Spammers also got Spitzer's attention. A New York man dubbed the "Buffalo Spammer" in 2004 was convicted of using EarthLink's network to send out hundreds of millions of unsolicited commercial e-mails and was sentenced to prison for his efforts.
Also that year, columnist Mark Gibbs wrote about Spitzer's attempt to bring down another big time spammer. He wrote: "It was disappointing but predictable that New York Attorney General Eliot Spitzer's case against spammer Scott Richter and his company OptInRealBig.com would end not with a bang but a whimper. The original goal of the suit was to fine Richter and company US$20 million in damages, but in the end the case was settled for US$40,000 in penalties and an additional US$10,000 for investigative costs. OptInRealBig.com also must provide the Attorney General's office with customer information and all advertisements it sends as well as promise to use proper identifying information when registering domain names.... Spitzer put a brave face on it: 'This settlement holds Richter and his company to a new standard of accountability in their delivery of e-mails . .'" Spitzer's office had teamed with Microsoft on that case.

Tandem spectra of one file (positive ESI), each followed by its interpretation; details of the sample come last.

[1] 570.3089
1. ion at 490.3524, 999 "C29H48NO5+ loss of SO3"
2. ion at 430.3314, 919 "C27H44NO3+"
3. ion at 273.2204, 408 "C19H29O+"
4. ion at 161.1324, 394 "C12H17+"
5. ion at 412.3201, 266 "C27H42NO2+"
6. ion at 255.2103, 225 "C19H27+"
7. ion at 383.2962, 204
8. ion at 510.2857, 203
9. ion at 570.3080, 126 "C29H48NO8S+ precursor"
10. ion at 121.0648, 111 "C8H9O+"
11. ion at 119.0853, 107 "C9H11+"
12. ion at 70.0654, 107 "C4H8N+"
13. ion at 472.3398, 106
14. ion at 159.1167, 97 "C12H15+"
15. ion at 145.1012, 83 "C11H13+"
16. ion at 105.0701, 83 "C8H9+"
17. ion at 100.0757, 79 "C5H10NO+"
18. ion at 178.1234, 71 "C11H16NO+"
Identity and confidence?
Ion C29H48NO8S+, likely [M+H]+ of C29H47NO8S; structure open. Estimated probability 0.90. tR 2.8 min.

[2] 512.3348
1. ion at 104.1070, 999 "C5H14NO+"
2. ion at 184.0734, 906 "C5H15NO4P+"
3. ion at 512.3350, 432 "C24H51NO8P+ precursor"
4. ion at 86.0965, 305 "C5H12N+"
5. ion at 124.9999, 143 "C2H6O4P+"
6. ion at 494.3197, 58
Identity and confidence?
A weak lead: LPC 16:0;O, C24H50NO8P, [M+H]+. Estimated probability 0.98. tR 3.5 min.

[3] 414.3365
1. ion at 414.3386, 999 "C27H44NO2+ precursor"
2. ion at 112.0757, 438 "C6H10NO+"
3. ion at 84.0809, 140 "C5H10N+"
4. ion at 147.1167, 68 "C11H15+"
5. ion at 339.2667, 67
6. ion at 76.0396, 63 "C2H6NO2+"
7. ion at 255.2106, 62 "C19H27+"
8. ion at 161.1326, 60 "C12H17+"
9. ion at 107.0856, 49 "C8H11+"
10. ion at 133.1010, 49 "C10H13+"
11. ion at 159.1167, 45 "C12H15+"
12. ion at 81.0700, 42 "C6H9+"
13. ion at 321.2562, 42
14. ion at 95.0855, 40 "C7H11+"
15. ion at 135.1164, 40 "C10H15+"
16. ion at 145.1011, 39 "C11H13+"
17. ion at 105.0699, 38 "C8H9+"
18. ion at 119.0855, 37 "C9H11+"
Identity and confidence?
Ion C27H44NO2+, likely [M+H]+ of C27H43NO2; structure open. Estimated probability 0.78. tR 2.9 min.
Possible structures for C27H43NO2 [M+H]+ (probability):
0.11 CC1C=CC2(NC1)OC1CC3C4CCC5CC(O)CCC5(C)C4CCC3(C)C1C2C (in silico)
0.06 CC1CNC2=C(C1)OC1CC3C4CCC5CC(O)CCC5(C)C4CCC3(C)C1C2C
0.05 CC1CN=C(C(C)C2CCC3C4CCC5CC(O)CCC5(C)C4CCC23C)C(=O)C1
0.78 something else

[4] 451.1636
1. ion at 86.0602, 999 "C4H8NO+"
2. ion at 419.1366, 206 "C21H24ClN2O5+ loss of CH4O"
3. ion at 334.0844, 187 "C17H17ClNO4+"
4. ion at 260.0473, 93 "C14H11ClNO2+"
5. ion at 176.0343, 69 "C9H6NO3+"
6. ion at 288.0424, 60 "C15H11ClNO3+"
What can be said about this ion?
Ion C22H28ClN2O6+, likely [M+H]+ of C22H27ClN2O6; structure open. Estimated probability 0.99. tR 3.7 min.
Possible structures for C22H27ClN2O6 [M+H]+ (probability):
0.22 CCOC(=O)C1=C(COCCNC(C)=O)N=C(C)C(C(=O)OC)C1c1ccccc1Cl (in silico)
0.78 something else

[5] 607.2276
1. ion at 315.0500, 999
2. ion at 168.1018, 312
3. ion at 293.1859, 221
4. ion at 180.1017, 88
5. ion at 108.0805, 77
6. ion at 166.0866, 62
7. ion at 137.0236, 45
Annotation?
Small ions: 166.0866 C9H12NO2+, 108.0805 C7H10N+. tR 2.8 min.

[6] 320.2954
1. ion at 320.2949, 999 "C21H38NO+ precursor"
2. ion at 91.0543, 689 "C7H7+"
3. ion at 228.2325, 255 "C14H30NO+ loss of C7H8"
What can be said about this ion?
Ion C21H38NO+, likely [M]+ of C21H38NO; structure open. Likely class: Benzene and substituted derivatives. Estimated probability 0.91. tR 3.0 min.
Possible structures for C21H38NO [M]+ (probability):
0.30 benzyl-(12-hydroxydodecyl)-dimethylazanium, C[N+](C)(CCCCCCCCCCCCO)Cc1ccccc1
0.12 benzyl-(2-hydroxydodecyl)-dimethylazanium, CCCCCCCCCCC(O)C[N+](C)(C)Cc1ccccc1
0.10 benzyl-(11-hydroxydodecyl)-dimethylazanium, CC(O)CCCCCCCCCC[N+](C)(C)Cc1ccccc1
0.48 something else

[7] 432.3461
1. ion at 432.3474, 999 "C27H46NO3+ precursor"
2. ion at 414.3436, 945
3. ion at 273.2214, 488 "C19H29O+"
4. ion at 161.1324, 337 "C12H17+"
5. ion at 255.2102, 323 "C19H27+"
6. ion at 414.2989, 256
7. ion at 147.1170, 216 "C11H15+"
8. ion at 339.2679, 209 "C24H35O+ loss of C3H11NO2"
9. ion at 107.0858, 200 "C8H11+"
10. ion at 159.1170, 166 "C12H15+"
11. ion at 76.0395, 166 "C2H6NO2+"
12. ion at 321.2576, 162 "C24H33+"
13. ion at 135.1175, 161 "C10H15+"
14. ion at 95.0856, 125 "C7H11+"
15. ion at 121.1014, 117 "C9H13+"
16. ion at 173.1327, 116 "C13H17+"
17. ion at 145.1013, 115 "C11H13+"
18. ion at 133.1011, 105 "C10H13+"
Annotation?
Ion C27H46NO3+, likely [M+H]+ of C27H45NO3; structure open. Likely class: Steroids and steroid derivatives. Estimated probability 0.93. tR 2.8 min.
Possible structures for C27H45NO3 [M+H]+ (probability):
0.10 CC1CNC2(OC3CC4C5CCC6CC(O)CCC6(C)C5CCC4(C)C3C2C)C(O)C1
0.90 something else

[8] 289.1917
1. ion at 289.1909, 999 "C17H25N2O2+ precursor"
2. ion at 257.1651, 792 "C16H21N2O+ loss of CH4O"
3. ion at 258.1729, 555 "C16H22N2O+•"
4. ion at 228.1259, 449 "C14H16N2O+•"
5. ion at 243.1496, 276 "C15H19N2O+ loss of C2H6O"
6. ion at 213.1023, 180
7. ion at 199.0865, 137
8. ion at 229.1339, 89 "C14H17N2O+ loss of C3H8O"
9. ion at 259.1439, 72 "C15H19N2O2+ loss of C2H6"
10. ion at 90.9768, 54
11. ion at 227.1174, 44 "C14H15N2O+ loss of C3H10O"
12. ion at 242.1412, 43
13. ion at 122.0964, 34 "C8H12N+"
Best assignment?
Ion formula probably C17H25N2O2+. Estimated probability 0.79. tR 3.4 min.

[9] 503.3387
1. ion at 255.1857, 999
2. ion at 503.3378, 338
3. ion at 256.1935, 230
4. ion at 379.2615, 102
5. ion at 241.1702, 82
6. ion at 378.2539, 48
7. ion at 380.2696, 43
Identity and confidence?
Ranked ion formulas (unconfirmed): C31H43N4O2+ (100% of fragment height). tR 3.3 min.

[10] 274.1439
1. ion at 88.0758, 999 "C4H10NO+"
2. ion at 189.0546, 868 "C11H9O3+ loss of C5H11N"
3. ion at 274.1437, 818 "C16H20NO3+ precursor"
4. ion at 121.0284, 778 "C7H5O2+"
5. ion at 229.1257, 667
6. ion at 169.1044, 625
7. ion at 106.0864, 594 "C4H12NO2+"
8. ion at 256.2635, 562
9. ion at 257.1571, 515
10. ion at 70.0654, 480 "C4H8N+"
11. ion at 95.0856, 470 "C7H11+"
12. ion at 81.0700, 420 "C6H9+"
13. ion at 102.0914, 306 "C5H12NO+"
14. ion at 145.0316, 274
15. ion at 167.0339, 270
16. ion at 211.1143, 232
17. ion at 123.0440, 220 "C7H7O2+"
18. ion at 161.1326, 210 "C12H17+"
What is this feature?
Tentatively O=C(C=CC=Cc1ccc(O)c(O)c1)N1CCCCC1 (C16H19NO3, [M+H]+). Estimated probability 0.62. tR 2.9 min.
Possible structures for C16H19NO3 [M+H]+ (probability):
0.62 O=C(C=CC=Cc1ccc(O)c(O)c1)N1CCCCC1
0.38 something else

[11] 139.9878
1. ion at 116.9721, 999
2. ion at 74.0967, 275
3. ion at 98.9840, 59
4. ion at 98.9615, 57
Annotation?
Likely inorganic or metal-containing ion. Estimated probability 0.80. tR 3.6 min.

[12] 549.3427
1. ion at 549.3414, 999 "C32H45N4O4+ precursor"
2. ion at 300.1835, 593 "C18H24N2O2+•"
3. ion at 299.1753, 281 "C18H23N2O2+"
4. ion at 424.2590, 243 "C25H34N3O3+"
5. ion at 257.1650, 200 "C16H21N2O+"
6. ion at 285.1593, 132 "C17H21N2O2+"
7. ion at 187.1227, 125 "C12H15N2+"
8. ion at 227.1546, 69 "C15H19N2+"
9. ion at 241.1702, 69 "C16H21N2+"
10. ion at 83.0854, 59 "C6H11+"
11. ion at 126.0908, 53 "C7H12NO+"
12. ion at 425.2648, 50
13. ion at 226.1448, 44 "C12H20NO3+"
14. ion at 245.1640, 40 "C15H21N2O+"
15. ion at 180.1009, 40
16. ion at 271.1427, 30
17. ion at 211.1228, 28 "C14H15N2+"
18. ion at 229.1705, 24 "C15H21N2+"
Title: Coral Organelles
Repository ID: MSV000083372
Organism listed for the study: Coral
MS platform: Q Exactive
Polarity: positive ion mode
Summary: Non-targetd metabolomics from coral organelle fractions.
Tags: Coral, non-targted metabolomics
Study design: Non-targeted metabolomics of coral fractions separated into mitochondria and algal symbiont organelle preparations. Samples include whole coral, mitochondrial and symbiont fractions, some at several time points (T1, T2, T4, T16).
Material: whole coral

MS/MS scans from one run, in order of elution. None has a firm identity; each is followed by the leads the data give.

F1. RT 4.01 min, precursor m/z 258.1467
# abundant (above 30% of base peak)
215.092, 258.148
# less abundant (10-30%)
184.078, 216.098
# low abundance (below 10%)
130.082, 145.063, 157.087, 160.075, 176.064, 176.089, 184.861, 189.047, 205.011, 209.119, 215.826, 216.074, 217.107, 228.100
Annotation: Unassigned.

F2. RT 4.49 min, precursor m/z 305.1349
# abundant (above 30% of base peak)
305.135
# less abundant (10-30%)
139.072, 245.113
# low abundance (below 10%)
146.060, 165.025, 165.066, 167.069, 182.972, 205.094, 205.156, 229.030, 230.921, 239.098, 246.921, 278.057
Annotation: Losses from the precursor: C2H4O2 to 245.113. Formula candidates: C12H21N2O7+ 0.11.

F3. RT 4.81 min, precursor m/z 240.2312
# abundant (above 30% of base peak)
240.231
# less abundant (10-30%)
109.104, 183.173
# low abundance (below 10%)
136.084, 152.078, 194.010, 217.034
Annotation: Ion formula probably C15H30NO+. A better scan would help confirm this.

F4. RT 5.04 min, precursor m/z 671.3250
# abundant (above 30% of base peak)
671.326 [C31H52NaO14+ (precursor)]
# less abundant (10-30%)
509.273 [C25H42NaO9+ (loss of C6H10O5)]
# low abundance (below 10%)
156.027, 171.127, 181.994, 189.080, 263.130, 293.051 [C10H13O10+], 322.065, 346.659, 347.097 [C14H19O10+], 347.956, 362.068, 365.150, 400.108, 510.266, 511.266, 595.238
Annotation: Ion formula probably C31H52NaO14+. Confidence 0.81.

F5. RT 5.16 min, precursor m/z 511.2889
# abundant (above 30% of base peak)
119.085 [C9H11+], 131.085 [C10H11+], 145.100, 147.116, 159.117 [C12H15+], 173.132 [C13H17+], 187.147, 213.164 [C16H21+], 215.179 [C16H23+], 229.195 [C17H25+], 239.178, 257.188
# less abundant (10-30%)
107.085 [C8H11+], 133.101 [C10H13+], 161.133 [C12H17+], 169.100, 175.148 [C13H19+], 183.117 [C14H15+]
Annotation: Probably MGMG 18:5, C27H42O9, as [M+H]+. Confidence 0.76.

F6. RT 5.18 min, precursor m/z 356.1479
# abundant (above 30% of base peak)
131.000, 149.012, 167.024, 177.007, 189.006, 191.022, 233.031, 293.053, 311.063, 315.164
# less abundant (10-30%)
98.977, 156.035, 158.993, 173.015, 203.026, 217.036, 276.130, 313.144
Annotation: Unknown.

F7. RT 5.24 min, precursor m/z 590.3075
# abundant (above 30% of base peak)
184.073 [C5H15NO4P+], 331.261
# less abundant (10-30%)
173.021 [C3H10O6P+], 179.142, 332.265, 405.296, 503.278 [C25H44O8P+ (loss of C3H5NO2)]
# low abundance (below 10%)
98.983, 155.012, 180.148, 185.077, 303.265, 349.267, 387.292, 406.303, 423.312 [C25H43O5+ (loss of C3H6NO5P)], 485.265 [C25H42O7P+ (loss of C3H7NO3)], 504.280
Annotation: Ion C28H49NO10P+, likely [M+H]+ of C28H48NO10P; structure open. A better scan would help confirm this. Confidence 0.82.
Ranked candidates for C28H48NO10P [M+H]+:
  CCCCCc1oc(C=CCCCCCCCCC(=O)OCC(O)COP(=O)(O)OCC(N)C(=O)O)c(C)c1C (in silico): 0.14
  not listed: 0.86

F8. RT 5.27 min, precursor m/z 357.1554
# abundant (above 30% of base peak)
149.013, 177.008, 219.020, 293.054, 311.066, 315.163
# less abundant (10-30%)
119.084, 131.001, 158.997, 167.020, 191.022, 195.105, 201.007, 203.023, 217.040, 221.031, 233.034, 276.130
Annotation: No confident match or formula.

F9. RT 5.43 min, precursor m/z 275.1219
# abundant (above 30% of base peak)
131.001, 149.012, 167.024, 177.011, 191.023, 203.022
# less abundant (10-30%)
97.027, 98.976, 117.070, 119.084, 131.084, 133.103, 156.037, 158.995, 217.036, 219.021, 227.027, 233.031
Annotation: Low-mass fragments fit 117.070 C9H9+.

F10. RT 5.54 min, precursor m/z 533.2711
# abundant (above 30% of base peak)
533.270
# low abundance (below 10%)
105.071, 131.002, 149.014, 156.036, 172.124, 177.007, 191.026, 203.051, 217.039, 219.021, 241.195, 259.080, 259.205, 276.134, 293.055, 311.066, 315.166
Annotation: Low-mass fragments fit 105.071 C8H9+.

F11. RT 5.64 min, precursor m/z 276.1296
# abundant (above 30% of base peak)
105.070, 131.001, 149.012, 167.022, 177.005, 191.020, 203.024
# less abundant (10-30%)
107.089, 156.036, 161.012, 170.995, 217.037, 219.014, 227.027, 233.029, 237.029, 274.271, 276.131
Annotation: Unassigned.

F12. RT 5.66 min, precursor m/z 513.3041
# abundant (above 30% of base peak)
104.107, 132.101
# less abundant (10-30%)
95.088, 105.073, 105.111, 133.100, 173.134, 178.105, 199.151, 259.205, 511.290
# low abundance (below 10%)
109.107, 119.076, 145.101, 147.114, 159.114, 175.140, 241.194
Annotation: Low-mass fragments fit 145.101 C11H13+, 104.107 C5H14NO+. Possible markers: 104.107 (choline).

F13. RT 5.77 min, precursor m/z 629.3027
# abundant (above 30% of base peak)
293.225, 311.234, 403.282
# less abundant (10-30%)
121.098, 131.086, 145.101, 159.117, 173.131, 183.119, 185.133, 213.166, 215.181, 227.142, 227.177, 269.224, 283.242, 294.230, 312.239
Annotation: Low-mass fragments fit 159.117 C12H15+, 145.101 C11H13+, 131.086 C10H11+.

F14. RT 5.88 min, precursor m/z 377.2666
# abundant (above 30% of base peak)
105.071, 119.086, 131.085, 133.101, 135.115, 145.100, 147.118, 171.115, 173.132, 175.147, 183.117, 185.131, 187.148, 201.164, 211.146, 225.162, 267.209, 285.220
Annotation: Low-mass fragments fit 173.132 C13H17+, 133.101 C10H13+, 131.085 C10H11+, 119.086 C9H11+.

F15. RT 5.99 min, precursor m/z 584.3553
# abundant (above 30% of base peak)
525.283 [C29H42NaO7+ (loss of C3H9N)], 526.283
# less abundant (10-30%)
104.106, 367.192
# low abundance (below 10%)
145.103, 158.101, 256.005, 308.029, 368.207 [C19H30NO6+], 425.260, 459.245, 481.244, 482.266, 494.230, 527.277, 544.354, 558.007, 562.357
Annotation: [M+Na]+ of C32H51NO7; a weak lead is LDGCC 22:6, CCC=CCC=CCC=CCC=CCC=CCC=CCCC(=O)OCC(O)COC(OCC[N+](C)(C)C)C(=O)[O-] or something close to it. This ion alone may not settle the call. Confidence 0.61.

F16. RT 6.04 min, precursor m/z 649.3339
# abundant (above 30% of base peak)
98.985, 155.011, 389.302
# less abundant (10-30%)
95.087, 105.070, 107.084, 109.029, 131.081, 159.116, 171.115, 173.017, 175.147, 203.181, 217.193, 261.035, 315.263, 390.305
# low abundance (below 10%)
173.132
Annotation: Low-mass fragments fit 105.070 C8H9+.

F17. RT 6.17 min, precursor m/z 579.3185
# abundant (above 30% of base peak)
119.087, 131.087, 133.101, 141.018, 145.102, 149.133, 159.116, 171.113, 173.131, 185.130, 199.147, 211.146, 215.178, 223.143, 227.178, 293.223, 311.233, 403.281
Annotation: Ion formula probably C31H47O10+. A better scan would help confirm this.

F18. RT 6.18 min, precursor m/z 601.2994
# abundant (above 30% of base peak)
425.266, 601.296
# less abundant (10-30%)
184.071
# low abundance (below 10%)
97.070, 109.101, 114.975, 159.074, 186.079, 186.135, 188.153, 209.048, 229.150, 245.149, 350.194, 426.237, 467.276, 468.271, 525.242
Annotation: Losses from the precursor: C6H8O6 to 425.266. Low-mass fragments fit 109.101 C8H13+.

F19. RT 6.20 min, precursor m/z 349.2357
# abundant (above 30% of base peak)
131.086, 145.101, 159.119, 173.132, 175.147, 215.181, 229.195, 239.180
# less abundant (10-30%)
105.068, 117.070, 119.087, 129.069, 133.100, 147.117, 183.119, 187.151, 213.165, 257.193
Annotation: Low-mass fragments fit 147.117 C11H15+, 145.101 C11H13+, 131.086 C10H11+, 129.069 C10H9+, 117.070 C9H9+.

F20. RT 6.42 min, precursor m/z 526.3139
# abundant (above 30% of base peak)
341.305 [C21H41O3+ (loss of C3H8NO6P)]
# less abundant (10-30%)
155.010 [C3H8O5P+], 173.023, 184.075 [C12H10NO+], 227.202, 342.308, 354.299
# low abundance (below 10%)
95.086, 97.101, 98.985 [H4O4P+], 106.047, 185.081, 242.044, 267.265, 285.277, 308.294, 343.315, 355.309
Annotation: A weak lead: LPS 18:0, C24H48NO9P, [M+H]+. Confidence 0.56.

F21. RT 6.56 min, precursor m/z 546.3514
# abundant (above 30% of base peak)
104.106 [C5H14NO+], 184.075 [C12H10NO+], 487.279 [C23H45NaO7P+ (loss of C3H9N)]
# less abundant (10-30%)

In 2003, US Network World magazine's name came up in the middle of a Spitzer project. As sister publication Computerworld reported: "A New York judge has ordered Network Associates (NAI) to stop placing restrictions on what its customers can say about its products, in a case involving a Network World review of one of its products. The ruling, handed down Wednesday by Manhattan Supreme Court Justice Marilyn Shafer, enjoined Santa Clara-based NAI from 'distributing, advertising and selling its software" with language that prohibited customers from disclosing the result of any benchmark tests to any third party without the company's written approval, or publishing reviews of its products without NAI's consent.'"
As part of his investigations into the illegal practices of Wall Street firms, "Spitzer sued five corporate executives for repayment of funds garnered through profiteering in Initial Public Offerings and phony stock ratings," according to a 2002 Fiber Optics Weekly report. "The executives named in Spitzer's suit are: former Qwest Communications Chairman Philip F. Anschutz; former WorldCom CEO Bernard J. Ebbers; Metromedia Fiber Networks Chairman Stephen A. Garofalo, former McLeod USA CEO Clark E. McLeod and former Qwest CEO Joseph P. Nacchio."
In the early 2000s, Spitzer argued that the Americans with Disabilities Act requires commercial Web sites to be accessible, while investigating Priceline.com and Ramada.com. The companies agreed to pay fines totaling US$77,500 and implement a variety of upgrades to help the blind navigate their Web sites.